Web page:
Twelve requirements for digital HR instruments

Empathy, trust, responsibility and diversity are crucial to enable companies to successfully innovate and evolve – and remain competitive. Digital HR instruments should be designed to support the factors governing the success of human actions, rather than treating them as mere irritants.

Free Space for Decision Making should come before pre-structured solutions
  1. Digital instruments should increase the range of options, rather than reducing them to a single, instant solution.
  2. Digital instruments should promote courage and determination, rather than assuming that good data obviates the need for active individual decision-making.
  3. Digital instruments should encourage active thinking and experimentation at all levels of activity, rather than reducing individuals to mere passive executants.
Illustration: The Ability to Change should come before Infallible Predicions
  1. Digital instruments should allow for individuals to develop, rather than portraying them as consistent and unchanging.
  2. Digital instruments should enable tasks and requirements to evolve, rather than aiming at a static, perfect fit.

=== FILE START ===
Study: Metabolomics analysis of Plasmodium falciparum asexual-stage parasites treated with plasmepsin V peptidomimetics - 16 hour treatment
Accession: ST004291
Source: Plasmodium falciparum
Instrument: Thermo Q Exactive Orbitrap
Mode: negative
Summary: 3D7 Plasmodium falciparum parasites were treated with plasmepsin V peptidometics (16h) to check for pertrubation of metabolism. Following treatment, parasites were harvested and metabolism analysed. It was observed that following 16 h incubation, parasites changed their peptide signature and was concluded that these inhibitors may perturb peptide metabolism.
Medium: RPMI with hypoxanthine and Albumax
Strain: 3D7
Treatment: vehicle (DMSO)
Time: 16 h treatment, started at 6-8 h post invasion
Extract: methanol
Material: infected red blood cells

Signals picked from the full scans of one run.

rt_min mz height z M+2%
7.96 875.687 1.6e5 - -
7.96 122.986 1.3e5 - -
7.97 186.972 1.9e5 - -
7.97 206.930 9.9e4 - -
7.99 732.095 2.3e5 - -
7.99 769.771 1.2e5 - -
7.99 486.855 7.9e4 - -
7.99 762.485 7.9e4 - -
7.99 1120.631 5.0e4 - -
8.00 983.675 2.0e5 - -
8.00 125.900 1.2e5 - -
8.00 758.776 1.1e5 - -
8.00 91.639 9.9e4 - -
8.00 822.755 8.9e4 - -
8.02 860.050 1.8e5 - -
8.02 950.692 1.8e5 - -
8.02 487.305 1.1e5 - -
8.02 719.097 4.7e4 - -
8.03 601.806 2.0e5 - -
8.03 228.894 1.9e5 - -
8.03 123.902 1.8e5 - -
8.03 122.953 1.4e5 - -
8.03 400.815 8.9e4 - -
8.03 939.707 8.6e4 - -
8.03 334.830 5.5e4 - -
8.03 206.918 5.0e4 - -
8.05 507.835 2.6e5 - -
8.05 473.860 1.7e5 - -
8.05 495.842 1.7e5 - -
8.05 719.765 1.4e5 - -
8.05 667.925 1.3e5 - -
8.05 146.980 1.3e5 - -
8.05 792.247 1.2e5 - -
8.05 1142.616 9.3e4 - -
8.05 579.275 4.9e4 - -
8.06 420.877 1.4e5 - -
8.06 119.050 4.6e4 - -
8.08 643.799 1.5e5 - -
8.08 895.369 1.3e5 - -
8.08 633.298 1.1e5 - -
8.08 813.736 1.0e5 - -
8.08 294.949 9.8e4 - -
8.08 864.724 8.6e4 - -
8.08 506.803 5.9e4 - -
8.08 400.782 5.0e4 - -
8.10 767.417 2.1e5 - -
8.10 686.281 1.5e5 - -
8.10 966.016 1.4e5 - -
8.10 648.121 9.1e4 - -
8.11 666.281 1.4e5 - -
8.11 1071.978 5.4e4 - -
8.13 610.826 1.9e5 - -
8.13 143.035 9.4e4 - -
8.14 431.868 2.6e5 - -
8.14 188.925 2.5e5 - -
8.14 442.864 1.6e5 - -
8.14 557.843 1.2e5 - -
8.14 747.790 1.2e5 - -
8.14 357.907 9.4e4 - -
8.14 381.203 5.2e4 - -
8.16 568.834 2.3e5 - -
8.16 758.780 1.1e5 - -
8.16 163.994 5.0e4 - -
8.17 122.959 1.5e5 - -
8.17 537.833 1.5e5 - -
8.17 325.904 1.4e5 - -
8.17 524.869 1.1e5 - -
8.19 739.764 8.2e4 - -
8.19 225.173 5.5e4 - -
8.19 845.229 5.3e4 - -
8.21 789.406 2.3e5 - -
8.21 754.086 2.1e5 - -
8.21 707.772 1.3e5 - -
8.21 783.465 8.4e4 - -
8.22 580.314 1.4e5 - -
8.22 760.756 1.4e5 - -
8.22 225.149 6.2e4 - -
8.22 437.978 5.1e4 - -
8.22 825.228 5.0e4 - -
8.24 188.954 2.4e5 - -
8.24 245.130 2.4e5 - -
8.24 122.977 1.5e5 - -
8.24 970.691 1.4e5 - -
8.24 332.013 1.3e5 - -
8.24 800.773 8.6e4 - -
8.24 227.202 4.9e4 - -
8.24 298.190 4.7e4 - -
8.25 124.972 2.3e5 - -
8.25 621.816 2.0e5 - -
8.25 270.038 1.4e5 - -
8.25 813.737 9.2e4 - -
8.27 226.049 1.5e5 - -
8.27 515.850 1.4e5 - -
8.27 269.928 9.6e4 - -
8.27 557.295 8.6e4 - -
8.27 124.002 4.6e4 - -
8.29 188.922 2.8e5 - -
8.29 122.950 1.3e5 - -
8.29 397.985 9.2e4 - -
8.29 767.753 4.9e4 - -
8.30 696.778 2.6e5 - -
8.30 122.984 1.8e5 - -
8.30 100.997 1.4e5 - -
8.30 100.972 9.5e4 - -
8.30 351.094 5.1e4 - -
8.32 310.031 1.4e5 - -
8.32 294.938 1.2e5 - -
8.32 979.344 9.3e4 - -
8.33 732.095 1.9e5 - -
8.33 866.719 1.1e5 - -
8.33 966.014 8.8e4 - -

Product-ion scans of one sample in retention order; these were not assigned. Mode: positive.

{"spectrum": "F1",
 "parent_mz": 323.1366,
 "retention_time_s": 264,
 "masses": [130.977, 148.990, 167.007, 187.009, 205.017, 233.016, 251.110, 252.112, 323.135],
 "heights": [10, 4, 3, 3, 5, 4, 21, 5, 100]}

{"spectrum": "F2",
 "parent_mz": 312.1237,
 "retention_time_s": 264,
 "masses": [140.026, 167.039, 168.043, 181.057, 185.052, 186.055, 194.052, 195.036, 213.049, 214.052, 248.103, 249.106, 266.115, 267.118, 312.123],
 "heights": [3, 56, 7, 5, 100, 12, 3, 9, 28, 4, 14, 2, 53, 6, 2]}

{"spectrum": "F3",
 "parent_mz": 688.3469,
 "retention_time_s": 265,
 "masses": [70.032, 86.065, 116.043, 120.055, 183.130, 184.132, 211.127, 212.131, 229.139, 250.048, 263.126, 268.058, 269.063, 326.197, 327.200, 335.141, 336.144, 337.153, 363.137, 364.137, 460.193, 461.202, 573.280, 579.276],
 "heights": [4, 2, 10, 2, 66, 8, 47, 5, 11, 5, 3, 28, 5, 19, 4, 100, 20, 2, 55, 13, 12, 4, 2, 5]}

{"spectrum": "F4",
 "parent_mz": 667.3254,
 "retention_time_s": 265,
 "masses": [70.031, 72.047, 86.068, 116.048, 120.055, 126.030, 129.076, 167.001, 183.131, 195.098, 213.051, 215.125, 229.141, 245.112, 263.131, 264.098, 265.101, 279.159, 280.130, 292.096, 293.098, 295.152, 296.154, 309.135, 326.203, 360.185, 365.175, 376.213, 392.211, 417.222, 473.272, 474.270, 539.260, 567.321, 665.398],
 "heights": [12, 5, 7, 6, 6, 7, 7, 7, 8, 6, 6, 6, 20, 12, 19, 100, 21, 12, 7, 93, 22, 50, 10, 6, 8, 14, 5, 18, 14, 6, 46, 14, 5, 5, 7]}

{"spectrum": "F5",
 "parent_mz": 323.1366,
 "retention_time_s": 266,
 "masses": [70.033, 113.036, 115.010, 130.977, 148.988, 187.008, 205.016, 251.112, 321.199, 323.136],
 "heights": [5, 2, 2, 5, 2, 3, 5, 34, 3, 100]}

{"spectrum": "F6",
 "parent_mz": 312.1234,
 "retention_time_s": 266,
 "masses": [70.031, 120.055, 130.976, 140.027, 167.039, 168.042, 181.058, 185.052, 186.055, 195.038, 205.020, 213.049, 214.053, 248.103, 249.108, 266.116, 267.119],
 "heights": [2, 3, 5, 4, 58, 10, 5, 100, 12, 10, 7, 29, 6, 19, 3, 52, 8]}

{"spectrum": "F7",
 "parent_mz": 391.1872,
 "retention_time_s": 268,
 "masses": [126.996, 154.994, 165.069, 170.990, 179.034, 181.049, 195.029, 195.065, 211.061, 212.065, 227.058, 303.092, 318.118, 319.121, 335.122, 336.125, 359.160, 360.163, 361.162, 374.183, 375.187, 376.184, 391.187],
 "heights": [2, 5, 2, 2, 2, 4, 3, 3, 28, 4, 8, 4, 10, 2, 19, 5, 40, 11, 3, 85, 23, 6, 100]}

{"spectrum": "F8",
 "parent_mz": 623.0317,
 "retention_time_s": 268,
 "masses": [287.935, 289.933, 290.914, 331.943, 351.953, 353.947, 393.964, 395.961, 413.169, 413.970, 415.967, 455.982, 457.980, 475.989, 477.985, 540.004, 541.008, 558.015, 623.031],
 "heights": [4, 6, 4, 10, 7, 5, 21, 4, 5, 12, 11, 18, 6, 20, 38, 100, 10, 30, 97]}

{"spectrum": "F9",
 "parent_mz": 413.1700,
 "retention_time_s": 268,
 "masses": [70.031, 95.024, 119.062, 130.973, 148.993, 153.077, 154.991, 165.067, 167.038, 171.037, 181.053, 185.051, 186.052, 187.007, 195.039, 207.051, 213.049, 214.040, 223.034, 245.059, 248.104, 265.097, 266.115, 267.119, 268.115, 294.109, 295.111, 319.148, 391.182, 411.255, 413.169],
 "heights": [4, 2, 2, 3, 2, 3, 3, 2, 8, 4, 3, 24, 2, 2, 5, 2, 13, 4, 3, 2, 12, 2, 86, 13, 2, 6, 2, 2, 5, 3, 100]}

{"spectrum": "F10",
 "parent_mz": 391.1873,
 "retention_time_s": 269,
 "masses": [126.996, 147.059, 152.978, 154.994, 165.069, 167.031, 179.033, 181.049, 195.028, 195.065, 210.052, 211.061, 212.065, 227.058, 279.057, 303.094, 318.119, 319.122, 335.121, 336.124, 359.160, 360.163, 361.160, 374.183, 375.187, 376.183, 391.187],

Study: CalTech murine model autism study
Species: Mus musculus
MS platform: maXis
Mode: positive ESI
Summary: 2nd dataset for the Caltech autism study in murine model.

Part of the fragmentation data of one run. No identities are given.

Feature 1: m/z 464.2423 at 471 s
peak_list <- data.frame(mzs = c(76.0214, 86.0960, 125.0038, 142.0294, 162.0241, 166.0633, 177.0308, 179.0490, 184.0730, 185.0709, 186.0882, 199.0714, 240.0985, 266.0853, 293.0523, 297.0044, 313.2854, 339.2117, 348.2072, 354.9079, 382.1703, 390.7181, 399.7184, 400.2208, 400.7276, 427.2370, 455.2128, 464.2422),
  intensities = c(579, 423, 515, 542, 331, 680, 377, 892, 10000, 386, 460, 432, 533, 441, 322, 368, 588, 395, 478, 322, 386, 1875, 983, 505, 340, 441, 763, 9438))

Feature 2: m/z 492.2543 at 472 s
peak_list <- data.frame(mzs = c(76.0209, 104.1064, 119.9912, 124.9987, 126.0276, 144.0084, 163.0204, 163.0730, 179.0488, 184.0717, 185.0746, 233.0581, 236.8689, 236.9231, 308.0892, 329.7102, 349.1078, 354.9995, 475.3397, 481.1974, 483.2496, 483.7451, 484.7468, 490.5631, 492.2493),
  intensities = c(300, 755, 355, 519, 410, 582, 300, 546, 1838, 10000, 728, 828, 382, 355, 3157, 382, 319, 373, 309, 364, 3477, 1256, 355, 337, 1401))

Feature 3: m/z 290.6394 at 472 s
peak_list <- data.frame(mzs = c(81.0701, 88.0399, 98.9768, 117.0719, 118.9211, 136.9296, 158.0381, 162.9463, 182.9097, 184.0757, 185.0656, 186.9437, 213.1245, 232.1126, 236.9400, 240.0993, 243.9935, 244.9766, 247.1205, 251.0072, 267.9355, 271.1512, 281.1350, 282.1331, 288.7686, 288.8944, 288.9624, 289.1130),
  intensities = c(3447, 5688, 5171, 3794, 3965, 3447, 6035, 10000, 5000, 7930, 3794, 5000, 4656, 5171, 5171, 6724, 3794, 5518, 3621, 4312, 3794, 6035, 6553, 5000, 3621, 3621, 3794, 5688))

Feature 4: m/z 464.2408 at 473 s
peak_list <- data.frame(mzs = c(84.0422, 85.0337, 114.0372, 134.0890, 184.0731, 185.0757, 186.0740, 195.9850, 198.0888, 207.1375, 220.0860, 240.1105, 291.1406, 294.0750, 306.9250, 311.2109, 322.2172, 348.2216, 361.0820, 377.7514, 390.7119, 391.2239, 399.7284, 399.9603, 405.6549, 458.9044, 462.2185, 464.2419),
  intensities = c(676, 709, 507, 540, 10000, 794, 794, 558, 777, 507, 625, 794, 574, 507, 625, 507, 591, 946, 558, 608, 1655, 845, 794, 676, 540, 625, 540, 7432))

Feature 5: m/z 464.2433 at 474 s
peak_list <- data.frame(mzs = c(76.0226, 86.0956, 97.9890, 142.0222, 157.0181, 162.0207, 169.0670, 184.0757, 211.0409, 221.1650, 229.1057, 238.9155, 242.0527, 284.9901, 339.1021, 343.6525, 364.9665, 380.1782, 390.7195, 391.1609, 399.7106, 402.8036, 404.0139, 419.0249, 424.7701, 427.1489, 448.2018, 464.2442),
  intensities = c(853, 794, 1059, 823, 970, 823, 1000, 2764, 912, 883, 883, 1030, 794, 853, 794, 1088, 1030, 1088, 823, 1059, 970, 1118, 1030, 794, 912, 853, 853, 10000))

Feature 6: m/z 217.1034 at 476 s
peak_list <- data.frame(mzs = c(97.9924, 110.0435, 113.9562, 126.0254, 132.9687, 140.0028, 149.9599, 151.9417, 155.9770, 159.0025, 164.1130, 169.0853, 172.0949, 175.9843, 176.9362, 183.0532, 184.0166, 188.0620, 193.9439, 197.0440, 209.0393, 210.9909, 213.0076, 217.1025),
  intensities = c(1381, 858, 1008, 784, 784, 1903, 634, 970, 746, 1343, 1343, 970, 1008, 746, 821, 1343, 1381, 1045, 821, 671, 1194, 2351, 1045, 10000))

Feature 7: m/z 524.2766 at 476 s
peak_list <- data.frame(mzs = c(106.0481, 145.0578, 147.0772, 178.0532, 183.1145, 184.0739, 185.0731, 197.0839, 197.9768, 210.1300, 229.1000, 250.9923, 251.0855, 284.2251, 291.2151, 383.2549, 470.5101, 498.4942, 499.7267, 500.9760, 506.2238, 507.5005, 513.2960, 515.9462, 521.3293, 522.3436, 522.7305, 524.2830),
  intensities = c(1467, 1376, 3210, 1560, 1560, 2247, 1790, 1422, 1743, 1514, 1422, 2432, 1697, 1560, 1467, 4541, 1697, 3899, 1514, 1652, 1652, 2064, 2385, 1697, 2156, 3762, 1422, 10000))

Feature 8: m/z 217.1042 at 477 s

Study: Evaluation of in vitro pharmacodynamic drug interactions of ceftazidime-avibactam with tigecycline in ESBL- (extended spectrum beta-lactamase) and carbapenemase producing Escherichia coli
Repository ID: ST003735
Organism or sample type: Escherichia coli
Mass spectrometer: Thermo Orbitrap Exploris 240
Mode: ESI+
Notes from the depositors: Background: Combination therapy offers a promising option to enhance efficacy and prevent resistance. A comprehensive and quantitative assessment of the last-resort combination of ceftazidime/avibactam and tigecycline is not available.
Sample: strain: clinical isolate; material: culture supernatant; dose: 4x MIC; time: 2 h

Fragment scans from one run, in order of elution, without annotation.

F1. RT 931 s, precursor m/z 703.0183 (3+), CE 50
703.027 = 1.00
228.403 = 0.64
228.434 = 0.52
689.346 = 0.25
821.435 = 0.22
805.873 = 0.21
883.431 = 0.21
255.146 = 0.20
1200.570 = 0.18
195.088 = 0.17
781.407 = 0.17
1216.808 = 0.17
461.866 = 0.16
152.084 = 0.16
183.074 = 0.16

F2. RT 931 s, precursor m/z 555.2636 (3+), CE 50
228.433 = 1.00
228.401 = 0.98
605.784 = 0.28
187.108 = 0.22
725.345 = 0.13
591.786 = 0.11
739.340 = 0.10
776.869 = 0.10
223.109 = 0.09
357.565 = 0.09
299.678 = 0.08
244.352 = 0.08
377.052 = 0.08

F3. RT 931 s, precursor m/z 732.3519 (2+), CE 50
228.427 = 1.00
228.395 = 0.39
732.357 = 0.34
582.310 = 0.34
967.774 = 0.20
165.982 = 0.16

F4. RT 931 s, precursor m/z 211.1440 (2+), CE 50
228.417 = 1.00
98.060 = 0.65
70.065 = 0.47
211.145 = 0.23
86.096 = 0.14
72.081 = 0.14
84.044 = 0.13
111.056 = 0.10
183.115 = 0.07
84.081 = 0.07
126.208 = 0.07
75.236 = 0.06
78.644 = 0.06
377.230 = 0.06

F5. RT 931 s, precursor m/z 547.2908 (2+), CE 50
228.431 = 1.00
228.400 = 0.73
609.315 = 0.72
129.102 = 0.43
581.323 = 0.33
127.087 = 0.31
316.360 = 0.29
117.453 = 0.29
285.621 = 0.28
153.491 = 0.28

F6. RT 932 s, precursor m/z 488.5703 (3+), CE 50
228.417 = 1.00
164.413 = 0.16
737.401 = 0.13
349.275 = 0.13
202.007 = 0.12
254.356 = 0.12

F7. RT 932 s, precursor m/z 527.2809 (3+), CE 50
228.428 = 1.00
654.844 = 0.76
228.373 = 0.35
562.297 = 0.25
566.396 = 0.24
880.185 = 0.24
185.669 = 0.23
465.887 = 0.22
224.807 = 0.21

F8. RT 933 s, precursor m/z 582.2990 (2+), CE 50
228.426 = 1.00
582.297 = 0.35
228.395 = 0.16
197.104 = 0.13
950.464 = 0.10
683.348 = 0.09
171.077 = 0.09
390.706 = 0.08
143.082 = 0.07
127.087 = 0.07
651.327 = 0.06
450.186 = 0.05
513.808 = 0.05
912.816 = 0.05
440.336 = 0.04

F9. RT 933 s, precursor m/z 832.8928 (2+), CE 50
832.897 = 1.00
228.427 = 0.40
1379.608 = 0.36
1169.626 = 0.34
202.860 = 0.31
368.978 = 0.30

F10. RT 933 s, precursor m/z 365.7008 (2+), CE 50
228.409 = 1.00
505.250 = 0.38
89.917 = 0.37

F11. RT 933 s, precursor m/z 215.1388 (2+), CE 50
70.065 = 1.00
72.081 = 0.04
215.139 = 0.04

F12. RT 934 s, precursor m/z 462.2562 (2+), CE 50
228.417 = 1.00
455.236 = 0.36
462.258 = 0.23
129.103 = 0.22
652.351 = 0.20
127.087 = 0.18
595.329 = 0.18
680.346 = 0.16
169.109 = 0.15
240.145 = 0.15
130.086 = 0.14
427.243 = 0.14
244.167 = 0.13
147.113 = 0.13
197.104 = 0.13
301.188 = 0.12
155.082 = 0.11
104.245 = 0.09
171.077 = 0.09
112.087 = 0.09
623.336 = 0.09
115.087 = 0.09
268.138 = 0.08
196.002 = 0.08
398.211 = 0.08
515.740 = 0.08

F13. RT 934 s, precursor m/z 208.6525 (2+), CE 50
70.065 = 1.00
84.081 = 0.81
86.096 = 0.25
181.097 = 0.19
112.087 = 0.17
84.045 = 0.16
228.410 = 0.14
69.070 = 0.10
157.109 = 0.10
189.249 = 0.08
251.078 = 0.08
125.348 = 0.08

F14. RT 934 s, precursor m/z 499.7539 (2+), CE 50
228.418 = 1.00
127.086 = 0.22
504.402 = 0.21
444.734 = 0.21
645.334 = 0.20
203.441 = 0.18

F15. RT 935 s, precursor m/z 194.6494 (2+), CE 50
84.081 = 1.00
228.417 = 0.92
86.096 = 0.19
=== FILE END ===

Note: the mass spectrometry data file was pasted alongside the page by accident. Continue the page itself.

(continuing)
3. Digital instruments should encourage empathetic relationships, rather than eliminating, automating or even just simulating them.

 
 

Illustration: Empowerment and Trust should come before Rigid Standardization
  1. Digital instruments should make 7 visible the full range of different ideas and problems, rather than streamlining behavior.
  2. Digital instruments should offer 8 practical scope for decision-making, rather than forcing everything into predetermined patterns.
  3. Digital instruments should create a safe space for secrets and provisional ideas, rather than making everything instantly visible and assessable.
Illustration: Individuelle Responsibility should come before Anonymous Processes
  1. Digital instruments should strengthen individual responsibility within collaboration, rather than watering it down through inconsequential participation.
  2. Digital instruments should deliberately offer scope for off-piste ideas and exceptions, rather than excluding the possibility of deviating from the status quo.
  3. Digital instruments should ensure transparent criteria and methods for evaluating individuals and their performance, rather than enabling assessors to hide behind algorithms.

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